```rule set_avg_temperature {
select when repeat 5
(thermostat new_temperature temperature re/(.*)/) avg(avg_temp)
always {
set ent:avg_temp avg_temp;
}
}
```

The repeat eventex operator fires after the event it encloses (thermostat:new_temperature in this case) has repeated a certain number of times (five in this case). The event filter (temperature re/(.*)/) is there to capture the value of the temperature event attribute so that it can be averaged by the avg() aggregator. We store the result, avg_temp, in a persistent entity variable in the rule postlude.

This rule is functionally equivalent to the earlier rule that calculated the running average. The difference is that we let the event expression do the work for us. We may not want to use the eventex to calculate the running average if we need to massage the data in the event attribute in some way, but usually it saves a lot of effort. Other aggregators, min(), max(), sum(), and push() can be used for other operations on event attributes.

### A Detailed Explanation of the repeat Eventex

Update: I got a few questions about the repeat eventex in the rule above, so let me unpack it a bit more.

Suppose we had a rule like this:

```rule set_avg_temperature {
select when thermostat new_temperature
notify("Saw a new temperature", "Saw a new temperature")
}
```

This rule will be selected whenever there is a thermostat:new_temperature event.

Events can have attributes. The thermostat:new_temperature event has an attribute named temperature that gives the new temperature. Event expressions can set up filters based on the values in the attributes. Consider the following rule:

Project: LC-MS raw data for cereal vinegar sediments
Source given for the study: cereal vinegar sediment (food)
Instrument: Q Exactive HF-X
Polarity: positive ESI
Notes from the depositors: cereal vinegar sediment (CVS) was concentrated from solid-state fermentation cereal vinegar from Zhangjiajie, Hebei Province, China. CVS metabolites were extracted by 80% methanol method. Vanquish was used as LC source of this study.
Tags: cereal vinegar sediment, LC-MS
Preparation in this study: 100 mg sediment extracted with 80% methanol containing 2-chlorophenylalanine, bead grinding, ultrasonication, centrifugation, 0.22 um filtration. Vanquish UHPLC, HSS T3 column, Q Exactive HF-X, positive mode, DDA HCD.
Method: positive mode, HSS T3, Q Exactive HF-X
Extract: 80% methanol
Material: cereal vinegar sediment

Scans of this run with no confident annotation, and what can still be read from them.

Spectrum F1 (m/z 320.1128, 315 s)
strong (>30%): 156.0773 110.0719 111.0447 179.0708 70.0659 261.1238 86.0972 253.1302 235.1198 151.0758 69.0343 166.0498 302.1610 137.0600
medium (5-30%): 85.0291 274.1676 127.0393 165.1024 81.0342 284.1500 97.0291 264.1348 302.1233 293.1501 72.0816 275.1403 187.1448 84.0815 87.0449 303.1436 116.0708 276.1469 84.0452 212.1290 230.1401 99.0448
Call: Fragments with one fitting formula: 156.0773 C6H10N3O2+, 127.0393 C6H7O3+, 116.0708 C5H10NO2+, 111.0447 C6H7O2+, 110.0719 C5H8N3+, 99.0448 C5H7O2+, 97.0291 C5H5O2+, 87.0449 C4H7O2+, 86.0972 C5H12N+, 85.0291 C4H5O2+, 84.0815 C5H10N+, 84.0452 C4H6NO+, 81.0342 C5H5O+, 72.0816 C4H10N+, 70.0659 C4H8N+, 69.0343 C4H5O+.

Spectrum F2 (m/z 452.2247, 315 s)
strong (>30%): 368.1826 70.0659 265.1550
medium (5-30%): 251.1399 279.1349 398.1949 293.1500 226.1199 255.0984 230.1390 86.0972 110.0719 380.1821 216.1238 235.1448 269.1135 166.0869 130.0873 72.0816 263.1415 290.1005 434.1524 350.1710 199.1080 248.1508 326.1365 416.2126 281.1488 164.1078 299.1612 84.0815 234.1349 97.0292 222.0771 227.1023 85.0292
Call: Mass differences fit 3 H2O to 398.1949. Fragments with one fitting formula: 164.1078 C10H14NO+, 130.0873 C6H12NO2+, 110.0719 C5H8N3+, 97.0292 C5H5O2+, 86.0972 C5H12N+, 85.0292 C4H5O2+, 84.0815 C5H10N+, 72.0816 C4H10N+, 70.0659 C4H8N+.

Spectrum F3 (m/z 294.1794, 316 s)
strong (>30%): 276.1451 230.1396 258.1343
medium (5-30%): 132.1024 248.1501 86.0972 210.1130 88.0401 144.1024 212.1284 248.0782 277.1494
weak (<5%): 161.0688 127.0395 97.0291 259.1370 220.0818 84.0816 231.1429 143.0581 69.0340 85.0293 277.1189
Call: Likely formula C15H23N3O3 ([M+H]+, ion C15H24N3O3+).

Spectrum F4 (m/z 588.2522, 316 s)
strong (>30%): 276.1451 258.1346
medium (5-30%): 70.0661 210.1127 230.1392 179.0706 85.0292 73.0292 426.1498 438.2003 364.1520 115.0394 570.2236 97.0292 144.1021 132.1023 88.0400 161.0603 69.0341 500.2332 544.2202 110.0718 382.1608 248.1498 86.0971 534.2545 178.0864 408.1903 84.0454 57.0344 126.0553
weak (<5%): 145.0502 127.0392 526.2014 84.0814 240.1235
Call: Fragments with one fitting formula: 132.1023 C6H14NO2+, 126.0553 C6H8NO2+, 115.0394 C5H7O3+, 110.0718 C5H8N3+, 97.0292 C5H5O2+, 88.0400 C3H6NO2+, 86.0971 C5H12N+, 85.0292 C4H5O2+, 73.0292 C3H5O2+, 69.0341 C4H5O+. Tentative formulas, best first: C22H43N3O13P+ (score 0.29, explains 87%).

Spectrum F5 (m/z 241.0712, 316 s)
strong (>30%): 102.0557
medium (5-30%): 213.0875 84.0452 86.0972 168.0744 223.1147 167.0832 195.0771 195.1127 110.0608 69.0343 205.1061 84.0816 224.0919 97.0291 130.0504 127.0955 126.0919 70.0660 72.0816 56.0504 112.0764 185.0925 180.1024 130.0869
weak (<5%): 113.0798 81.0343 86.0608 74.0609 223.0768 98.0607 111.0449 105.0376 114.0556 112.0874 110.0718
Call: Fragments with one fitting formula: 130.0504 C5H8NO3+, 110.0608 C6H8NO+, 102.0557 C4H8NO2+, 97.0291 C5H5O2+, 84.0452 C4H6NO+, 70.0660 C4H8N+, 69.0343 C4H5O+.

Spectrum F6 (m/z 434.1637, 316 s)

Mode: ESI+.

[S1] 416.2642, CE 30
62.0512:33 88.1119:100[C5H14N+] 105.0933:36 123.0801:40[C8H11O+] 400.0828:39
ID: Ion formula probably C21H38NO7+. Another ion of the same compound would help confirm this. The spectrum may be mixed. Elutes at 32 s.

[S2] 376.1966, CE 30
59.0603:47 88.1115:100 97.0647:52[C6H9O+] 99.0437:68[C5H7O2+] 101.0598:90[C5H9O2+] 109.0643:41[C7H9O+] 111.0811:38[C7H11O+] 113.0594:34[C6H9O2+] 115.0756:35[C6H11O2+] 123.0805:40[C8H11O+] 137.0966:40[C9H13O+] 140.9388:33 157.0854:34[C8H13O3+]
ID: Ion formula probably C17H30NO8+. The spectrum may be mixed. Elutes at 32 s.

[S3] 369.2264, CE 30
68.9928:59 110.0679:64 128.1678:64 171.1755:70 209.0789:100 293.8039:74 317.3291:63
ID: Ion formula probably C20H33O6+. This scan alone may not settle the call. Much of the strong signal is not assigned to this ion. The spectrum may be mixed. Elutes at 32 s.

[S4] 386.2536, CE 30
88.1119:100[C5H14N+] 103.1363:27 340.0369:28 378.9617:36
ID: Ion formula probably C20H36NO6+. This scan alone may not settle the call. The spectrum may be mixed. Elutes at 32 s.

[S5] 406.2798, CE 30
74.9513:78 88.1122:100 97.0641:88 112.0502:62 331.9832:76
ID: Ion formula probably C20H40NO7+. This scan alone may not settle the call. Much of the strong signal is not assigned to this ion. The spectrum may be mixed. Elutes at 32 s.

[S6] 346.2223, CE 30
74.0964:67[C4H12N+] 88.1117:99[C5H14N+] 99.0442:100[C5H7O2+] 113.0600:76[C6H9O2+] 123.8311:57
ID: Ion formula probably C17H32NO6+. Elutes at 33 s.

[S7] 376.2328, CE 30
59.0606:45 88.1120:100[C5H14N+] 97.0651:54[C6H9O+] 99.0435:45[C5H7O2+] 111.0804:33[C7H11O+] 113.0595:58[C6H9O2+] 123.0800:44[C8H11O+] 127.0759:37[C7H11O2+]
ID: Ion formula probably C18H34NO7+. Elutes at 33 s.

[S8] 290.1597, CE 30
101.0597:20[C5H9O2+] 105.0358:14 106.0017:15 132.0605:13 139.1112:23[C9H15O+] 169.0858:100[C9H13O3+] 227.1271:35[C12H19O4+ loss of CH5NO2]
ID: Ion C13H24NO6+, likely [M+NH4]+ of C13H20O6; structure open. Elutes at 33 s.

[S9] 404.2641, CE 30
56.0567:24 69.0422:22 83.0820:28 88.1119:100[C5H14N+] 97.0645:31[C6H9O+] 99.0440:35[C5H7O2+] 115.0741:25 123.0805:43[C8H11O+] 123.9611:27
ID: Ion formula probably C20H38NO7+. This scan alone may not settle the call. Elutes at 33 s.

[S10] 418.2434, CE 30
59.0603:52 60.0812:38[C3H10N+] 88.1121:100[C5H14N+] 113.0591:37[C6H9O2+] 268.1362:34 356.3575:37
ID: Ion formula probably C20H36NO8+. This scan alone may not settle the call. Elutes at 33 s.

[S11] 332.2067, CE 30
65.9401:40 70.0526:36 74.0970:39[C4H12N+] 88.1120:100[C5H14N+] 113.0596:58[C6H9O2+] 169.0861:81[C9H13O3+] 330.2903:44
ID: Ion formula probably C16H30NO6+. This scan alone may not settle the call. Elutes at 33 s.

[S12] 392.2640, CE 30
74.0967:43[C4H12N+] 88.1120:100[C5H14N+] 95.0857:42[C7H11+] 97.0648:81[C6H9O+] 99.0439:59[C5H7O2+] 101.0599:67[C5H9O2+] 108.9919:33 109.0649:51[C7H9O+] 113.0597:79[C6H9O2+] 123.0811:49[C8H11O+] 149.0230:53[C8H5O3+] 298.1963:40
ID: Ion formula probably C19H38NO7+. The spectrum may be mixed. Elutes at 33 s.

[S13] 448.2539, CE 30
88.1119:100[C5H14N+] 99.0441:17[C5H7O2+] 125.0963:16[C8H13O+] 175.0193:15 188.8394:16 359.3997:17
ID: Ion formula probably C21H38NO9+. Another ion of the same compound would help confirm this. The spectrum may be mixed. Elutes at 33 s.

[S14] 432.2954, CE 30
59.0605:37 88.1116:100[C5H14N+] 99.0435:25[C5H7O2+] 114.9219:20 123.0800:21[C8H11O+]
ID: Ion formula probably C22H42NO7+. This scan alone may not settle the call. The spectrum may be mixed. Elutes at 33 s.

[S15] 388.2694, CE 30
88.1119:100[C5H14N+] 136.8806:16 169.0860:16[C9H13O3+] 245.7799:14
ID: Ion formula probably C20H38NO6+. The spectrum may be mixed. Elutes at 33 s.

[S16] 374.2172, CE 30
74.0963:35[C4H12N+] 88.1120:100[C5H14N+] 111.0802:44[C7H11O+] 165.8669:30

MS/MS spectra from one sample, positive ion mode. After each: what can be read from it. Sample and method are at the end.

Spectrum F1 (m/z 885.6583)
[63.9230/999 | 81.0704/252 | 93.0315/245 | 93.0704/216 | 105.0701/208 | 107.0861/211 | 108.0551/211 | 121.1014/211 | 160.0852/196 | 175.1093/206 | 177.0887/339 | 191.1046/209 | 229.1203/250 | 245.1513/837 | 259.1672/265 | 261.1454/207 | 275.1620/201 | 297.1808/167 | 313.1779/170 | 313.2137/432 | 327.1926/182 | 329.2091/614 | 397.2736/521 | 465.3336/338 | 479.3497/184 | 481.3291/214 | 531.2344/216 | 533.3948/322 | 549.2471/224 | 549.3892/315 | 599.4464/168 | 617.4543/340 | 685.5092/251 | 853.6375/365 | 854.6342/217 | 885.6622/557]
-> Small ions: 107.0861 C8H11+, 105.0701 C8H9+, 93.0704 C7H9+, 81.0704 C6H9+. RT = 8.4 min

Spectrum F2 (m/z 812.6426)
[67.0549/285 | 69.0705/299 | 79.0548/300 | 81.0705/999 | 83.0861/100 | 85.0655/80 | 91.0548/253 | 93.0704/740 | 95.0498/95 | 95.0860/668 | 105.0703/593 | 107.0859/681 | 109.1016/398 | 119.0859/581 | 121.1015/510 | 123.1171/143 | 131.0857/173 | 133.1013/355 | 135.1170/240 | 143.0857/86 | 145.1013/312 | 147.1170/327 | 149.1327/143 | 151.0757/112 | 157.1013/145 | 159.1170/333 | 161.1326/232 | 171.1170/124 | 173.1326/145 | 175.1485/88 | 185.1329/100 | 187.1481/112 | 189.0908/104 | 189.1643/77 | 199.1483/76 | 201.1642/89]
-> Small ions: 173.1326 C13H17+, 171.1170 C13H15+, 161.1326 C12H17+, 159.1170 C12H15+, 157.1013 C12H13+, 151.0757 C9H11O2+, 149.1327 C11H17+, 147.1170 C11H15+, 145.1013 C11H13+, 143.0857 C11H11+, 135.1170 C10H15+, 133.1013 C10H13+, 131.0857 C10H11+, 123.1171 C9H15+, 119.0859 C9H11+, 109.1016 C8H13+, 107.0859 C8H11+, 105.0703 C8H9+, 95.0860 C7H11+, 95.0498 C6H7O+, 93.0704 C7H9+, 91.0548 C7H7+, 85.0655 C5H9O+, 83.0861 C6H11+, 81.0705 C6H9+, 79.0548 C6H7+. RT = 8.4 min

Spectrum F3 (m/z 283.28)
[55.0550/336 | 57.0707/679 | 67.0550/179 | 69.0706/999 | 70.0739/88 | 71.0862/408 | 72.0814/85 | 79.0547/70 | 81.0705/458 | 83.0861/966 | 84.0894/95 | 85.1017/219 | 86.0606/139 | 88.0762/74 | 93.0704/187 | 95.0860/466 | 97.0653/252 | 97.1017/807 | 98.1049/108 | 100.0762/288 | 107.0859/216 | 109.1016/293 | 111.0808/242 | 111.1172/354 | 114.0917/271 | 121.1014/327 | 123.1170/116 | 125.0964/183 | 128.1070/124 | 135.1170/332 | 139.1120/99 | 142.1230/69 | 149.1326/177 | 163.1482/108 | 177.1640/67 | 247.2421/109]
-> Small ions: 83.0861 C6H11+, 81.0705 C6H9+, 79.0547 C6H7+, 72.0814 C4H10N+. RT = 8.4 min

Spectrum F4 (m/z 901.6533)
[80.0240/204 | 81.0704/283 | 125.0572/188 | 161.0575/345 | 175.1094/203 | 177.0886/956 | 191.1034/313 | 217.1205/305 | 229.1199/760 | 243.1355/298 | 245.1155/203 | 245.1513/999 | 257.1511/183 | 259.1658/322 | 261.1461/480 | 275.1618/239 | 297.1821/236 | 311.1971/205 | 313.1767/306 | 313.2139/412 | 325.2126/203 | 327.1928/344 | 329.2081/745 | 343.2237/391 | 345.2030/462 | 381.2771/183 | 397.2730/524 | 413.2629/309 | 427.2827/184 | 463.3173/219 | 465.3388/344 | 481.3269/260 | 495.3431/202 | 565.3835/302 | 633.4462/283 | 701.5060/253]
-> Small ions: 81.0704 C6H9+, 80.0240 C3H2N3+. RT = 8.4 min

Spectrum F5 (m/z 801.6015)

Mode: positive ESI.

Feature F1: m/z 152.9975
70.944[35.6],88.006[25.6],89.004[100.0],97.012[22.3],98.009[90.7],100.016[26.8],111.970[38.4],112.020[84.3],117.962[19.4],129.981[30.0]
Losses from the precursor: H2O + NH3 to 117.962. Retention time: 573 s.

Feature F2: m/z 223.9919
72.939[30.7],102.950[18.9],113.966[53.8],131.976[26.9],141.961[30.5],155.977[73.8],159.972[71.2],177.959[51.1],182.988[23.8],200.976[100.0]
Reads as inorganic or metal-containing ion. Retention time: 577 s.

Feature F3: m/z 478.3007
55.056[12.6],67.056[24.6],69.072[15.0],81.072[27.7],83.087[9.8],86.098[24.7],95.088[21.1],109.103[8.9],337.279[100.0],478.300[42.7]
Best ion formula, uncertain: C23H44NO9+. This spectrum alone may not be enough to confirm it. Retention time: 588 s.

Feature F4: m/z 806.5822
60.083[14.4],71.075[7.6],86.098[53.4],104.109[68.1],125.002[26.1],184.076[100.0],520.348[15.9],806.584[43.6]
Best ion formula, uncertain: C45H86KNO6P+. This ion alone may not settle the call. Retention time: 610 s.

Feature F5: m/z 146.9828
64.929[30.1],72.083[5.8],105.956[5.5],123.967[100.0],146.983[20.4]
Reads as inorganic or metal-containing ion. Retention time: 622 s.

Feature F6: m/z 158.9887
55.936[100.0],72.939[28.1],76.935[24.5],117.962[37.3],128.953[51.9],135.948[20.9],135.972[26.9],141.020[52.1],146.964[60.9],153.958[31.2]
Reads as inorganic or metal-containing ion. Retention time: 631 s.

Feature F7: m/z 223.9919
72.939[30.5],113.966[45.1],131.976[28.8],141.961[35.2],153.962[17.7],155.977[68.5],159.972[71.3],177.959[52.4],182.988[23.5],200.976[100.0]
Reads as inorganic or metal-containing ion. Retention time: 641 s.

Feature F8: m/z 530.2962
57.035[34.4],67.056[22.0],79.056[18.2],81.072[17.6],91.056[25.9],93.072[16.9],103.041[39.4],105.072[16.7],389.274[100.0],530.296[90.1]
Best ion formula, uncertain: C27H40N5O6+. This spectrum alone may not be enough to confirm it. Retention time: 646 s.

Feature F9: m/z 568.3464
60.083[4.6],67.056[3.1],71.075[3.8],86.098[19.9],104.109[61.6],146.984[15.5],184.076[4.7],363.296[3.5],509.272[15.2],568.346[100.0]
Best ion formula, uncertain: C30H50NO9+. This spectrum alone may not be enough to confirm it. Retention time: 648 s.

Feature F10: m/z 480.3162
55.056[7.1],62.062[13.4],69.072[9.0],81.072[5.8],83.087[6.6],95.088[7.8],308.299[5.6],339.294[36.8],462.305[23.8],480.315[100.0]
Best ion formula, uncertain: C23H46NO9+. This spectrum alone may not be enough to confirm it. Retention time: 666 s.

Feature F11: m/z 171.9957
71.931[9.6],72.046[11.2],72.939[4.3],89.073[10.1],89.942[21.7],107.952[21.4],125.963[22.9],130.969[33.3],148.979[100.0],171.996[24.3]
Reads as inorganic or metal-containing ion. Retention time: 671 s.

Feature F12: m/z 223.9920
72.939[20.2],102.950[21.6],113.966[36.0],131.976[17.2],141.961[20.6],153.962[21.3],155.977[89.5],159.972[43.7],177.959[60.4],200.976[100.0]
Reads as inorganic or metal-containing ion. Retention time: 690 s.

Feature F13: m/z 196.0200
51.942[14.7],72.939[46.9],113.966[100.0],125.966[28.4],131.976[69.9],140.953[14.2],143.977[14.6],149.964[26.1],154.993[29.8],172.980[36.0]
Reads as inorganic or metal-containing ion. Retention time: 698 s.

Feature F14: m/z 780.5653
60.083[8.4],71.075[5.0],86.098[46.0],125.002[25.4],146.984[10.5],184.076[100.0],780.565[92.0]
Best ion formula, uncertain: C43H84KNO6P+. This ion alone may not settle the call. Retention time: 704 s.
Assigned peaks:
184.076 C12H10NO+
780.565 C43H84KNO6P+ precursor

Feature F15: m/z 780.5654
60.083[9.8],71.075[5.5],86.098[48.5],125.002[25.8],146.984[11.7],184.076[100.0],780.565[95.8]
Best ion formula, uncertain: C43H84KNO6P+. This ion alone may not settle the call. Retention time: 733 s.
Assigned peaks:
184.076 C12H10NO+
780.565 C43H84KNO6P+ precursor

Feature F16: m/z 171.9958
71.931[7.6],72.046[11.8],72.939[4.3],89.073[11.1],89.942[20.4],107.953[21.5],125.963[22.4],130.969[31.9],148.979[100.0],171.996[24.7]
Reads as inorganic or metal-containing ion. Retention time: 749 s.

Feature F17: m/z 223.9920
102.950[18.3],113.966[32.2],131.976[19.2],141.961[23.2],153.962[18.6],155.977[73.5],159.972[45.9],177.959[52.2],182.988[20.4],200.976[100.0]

```rule set_avg_temperature {
select when thermostat new_temperature temperature re/\\d\\d/
notify("Saw a new temperature", "Saw a new temperature")
}
```

This rule will only be selected for temperatures containing at least two digits because of the regular expression re/\\d\\d/. Regular expressions allow portions of the matched string to be "captured" using parentheses. We can set variables in the event expression from captured values for later use in the rule:

```rule set_avg_temperature {
select when thermostat new_temperature
temperature re/^(\\d)\\d/ setting (first_digit)
notify("Saw a new temperature",
"Saw a new temperature in the #{first_digit}0's")
}
```

This rule captures the leading digit of a temperature, binds first_digit to that value, and creates a message using the variable.

A group event expression operator like repeat encloses another eventex. In the select statement shown above, the enclosed eventex is

```thermostat new_temperature temperature re/(.*)/
```

The filter in this case isn't actually filtering anything since re/(.*)/ matches everything. But notice that the parentheses are capturing the value of the temperature. Think of this like the \$_ variable in Perl. The aggregator, avg() in this case, is using that captured variable to compute an average. The average will be over the last N thermostat:new_temperature events since that's what repeat does. The variable in the aggregator, avg_temp in this case, is bound to computed value. That variable is available within the rule for later use.

So, the following event expression is selected after five thermostat:new_temperature events (and every one after) and computes the average of the last five temperatures in those events:

```select when repeat 5
(thermostat new_temperature temperature re/(.*)/) avg(avg_temp)
```

I hope that helps explain this. Like regular expressions, eventexes pack a lot of power in a compact, declarative package. So they can be a little dense.